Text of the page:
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The nursing voice must be both heard and listened to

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Getting the “nursing voice” heard or, perhaps more importantly, listened to is a common refrain heard at conferences and in reports. But how often do words get turned into action?

Well, nurse leaders at a major London hospital trust are currently taking steps that should hopefully have a real impact by boosting the profession’s input in how the organisation is run.

As exclusively revealed by Nursing Times, Barts Health Trust, the largest acute provider in England, is inviting nurses, midwives and allied health professionals to join a “clinical senate” of 80 people that will meet three times a year to debate key professional and care issues and identify potential solutions.

The aim is to ensure they have “a voice to be reckoned with” in the planning and delivery of services, according to those behind the initiative.

The new senate, which will comprise staff from different levels, including students and healthcare assistants, will be chaired by Barts’ chief nurse and driving force behind the idea Caroline Alexander.

It will probably come as no surprise to many readers that Ms Alexander noted that nursing has “not always had the loudest voice” in the trust.

“Nursing has “not always had the loudest voice” in the trust”

She told us that the initiative was designed to ensure the organisation was in future “engaging properly from ward to board”, and to “strengthen the voice” of nurses and others.

“I want to make sure that if we are going to design the right care, right place, right time with the right staff, we have a strong forum for those voices to come together and really start influencing leaders like me,” she added.

On a similar note, I want to highlight that moves are also afoot to boost the profile of nursing at the country’s fourth largest acute provider.

As Nursing Times reported last week, Nottingham University Hospitals Trust is to be the next UK organisation to apply for international recognition of its nursing care through the US Magnet scheme.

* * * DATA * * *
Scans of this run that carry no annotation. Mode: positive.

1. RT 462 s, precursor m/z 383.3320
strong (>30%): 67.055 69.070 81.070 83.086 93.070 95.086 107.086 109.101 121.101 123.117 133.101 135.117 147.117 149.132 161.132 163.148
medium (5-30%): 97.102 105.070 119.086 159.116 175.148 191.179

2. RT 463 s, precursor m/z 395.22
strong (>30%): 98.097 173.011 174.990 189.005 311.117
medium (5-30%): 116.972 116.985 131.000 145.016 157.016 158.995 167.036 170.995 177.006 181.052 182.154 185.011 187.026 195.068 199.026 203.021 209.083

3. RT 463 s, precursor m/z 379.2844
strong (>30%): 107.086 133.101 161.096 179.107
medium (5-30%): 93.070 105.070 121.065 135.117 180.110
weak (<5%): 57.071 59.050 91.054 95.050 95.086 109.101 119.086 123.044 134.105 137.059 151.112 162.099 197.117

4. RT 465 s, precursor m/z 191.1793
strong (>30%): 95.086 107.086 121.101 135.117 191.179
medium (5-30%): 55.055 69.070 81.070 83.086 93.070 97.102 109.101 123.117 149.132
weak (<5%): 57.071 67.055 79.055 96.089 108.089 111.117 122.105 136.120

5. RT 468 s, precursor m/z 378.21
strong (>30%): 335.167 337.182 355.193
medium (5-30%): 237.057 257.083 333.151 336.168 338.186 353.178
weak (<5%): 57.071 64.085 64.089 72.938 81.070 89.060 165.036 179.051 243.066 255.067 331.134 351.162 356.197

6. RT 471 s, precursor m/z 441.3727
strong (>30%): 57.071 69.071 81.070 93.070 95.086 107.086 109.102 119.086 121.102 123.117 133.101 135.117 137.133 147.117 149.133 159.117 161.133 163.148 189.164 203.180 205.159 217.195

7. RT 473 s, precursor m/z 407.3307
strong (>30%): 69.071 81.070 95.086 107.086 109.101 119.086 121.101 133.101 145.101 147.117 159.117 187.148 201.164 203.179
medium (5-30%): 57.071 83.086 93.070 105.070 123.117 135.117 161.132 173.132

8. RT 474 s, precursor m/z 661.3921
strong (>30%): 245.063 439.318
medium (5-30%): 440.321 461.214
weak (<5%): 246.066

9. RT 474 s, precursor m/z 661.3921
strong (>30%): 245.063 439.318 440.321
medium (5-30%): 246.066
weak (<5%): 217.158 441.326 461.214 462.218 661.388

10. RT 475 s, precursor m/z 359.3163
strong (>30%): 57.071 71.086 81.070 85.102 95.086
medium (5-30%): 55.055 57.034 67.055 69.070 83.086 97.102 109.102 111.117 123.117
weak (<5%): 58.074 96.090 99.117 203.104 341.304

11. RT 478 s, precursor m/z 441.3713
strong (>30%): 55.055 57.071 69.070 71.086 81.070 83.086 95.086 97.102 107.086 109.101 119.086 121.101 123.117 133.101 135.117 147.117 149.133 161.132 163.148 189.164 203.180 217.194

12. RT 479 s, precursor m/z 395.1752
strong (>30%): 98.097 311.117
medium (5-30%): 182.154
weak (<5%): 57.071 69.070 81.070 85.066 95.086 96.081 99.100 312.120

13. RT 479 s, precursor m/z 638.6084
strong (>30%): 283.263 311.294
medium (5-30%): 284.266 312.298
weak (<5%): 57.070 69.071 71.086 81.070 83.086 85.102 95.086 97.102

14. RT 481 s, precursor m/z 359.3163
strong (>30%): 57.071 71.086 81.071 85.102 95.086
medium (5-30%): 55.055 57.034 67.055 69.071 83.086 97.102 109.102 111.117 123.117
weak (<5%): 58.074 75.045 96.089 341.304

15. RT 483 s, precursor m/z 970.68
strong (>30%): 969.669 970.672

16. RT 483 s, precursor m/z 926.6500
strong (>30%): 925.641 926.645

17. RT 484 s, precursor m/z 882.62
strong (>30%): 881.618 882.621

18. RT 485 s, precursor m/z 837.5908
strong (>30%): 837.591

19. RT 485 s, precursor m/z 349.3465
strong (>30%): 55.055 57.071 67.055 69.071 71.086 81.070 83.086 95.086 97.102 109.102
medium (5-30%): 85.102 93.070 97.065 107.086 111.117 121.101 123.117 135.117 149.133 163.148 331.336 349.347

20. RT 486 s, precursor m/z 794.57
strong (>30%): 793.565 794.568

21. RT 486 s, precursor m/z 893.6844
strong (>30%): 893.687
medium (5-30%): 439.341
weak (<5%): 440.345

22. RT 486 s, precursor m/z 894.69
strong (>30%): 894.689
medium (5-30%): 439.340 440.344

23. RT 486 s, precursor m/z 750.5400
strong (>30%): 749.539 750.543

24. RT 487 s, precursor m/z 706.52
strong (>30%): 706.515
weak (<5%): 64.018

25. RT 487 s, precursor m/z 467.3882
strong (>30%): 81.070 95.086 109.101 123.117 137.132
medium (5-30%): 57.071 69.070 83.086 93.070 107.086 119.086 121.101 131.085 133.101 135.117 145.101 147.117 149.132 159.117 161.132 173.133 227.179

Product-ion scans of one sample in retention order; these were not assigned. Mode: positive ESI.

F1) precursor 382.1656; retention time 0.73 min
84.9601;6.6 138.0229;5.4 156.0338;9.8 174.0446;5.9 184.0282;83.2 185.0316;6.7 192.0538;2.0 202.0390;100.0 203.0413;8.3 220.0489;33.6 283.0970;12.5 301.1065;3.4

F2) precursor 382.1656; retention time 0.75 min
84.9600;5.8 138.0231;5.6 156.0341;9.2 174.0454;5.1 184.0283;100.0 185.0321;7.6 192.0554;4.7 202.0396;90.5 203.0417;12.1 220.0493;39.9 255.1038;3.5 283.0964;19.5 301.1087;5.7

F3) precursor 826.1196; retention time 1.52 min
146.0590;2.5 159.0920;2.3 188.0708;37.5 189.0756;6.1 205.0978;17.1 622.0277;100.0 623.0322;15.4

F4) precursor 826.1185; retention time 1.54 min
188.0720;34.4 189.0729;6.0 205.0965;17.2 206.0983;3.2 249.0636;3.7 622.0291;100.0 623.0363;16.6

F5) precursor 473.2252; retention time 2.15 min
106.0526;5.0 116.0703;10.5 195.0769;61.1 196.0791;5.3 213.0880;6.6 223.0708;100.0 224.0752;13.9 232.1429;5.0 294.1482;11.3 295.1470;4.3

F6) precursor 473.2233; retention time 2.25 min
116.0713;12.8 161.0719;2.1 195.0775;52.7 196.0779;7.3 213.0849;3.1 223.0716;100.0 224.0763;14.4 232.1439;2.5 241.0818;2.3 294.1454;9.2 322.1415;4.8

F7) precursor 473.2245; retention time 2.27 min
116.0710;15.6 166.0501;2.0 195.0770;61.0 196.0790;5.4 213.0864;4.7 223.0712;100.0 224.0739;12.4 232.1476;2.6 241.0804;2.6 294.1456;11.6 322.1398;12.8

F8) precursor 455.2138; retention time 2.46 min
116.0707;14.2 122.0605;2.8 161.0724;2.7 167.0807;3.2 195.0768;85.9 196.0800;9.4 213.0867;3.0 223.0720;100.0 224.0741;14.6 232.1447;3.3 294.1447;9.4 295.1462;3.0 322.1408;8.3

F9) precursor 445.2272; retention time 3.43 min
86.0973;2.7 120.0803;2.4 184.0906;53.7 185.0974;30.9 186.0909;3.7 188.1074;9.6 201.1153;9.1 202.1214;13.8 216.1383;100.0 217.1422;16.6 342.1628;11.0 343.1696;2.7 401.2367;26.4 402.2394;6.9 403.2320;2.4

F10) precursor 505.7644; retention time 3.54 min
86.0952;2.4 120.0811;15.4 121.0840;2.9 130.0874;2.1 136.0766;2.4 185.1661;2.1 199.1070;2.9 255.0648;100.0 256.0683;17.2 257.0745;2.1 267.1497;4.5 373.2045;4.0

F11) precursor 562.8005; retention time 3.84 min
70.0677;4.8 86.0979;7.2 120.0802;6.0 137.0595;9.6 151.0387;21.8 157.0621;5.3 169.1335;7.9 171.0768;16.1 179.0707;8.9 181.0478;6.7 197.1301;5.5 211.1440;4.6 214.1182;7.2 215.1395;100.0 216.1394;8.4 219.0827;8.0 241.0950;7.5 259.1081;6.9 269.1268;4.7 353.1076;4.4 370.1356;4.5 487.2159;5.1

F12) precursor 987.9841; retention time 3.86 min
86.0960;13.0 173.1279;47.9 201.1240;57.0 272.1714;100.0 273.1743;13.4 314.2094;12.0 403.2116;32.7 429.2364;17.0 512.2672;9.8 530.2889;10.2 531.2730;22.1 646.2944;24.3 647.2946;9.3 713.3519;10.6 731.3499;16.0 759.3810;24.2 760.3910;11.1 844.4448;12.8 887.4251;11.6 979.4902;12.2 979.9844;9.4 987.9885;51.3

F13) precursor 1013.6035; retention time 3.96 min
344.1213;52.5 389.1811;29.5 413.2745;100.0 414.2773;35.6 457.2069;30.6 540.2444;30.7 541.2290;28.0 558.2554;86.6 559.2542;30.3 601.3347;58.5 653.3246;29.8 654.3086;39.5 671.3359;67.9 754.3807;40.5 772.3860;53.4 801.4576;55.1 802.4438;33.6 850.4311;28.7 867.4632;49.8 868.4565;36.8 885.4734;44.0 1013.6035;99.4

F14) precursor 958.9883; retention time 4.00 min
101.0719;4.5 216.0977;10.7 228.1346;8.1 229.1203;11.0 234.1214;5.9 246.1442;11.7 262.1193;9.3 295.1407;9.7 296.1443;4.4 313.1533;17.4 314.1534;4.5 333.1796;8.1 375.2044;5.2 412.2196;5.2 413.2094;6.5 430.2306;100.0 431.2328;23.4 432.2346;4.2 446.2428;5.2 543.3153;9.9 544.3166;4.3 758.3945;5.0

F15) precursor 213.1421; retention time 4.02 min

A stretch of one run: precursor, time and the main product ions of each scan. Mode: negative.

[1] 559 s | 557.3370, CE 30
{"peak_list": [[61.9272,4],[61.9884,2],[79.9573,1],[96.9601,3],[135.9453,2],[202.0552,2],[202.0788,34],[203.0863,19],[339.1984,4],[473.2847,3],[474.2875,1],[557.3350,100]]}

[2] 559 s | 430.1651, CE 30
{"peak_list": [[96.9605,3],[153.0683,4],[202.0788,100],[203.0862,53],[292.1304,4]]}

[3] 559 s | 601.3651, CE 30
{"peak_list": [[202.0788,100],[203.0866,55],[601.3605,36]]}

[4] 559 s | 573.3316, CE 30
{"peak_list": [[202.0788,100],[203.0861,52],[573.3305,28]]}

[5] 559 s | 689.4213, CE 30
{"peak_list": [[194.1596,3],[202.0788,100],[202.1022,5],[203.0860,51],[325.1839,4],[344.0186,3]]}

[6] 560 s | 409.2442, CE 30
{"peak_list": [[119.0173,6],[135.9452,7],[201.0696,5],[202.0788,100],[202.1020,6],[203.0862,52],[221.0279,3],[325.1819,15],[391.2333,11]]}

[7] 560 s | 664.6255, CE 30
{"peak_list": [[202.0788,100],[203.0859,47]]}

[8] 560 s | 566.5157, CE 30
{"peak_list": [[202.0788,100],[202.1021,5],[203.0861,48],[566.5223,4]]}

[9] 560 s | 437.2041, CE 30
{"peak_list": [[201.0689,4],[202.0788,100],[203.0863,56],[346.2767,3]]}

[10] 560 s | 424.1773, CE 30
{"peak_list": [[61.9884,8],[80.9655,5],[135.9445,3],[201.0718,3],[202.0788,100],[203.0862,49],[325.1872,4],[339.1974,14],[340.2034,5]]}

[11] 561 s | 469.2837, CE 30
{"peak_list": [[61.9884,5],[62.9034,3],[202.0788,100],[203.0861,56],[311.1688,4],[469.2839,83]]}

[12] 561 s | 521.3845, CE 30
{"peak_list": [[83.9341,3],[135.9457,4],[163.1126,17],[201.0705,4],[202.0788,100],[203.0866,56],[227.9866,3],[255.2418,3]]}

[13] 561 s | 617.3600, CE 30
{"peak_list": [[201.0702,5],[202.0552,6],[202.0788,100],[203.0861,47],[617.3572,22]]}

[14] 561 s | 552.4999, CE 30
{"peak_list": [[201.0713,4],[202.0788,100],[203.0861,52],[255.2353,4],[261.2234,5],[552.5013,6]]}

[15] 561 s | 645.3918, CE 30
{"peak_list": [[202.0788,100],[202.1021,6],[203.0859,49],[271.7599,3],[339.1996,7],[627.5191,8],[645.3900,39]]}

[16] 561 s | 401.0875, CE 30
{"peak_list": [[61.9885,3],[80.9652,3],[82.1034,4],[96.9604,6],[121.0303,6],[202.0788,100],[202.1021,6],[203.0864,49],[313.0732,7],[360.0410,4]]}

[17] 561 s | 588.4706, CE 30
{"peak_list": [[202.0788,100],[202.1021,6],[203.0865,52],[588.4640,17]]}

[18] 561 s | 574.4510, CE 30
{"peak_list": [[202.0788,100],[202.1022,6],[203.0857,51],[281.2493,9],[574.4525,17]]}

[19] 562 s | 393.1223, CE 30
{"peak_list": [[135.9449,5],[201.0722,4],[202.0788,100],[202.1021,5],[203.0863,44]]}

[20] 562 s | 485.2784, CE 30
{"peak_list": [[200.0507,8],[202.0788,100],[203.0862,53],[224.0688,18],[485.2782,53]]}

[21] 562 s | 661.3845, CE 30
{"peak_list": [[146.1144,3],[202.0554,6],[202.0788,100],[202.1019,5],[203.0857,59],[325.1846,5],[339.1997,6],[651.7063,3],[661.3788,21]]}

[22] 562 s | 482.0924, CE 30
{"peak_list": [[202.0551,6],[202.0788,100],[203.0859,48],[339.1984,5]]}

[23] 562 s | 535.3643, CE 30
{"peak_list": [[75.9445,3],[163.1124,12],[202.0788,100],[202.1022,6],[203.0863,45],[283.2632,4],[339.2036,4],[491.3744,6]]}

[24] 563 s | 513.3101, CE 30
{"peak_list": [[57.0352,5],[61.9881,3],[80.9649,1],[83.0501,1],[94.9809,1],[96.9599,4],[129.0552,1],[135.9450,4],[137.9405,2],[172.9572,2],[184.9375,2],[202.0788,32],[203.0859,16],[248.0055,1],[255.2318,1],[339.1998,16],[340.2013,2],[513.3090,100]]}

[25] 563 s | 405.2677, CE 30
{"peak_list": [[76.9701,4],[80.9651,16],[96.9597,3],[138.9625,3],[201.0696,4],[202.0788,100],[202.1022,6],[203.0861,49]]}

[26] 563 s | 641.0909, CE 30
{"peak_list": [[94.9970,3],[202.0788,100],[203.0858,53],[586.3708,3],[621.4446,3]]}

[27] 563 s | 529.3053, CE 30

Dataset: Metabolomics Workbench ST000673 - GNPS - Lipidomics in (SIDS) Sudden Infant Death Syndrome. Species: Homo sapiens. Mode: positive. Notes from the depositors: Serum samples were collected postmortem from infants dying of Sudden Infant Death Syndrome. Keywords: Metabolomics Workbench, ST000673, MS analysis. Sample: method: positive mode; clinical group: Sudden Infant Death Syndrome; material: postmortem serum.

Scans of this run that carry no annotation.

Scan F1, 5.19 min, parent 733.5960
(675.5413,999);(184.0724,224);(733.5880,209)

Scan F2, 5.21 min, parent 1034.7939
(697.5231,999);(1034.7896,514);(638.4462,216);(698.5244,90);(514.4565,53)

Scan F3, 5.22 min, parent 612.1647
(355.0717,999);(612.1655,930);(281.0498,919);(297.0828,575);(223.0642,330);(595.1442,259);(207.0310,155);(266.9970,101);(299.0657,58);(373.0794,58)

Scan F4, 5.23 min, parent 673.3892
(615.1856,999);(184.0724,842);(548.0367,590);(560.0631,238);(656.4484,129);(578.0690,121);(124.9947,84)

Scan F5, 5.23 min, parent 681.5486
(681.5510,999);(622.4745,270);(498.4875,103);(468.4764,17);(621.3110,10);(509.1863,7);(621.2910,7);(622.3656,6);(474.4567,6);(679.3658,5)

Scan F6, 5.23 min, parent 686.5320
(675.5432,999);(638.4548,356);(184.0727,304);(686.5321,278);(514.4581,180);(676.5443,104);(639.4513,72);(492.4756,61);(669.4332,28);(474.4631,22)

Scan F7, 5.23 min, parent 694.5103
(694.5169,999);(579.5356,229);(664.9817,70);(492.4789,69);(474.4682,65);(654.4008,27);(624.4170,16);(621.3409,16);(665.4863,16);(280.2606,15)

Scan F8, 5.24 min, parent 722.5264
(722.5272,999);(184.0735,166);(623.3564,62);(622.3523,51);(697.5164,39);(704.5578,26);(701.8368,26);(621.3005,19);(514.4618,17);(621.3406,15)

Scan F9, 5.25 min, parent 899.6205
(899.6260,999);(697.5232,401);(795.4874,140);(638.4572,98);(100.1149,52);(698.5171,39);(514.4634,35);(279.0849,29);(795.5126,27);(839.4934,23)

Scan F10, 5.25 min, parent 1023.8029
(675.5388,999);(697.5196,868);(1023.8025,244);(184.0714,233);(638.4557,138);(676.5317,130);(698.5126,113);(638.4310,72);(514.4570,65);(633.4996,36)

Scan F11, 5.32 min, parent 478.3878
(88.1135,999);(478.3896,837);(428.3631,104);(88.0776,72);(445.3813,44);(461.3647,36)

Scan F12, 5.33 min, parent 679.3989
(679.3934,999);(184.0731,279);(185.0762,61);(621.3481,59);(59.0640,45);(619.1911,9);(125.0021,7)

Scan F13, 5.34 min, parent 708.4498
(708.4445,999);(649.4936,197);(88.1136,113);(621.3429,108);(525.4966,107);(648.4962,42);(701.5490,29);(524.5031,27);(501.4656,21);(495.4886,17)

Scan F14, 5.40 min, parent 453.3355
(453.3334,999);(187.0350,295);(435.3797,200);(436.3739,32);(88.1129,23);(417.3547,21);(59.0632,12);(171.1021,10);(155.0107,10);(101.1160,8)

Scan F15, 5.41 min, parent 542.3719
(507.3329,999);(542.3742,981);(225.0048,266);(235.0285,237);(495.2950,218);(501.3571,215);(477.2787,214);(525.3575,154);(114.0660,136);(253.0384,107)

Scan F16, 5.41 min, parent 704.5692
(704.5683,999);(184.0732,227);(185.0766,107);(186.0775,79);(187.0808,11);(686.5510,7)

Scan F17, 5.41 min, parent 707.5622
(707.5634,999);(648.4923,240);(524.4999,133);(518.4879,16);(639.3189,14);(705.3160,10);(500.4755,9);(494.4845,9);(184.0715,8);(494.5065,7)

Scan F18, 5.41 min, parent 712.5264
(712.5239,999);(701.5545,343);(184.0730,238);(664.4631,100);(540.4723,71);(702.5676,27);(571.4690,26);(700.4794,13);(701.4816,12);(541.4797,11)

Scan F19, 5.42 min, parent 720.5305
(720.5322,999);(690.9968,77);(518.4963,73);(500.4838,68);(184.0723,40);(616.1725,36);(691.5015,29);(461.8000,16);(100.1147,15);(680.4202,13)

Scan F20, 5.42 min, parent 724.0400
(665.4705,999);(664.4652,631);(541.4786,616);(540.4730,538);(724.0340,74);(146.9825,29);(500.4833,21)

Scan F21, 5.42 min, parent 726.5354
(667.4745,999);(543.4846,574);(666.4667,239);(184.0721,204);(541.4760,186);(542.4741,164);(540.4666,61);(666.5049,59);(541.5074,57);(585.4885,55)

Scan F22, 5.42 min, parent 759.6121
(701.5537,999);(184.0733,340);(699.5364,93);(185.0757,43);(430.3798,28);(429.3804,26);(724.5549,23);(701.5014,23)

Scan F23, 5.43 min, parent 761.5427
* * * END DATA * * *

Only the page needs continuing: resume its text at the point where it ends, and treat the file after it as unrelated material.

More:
The trust has formally launched its bid to achieve Magnet status by the end of 2019, following in the footsteps of Oxford University Hospitals Foundation Trust last year.

These are both excellent examples of local initiatives but they must not be isolated. I was talking to the chief nursing officer for England on Friday, ahead of her summit for nurse leaders later this month, and she too highlighted a need to get the profession more involved in leading change.

Jane Cummings was speaking to me specifically about getting nurses more involved in the sustainability and transformation plans that have been drawn up for 44 areas across England.

I wholeheartedly agree with the CNO, given the controversy and conspiracies surrounding the aim behind STPs, and the raising of concerns that some could see nursing posts cut.

“CCGs must listen to the advice of nurses”

It reminded me of Nursing Times’ successful Seat on the Board campaign to ensure nurse representation in the governing bodies of clinical commissioning groups. CCGs must listen to the advice of those nurses now when it comes to STPs.

To return to my overall theme, given the incredible pressures that people are working under right now, combined with the many regional service changes on the horizon, it is vital that nursing has a seat at the table when key issues are being discussed.

The profession must be a respected and equal partner in decisions and not simply a group of staff that is done to, as has often happened in the past – it is, after all, the largest workforce in the NHS.

I would strongly encourage more trusts to follow the lead of Barts and Nottingham, and take concrete action to get the nursing voice heard at every level. I’m making a personal plea to NHS leaders, listen to your nurses – you will benefit, your organisations will benefit, your staff will benefit and ultimately your patients will benefit.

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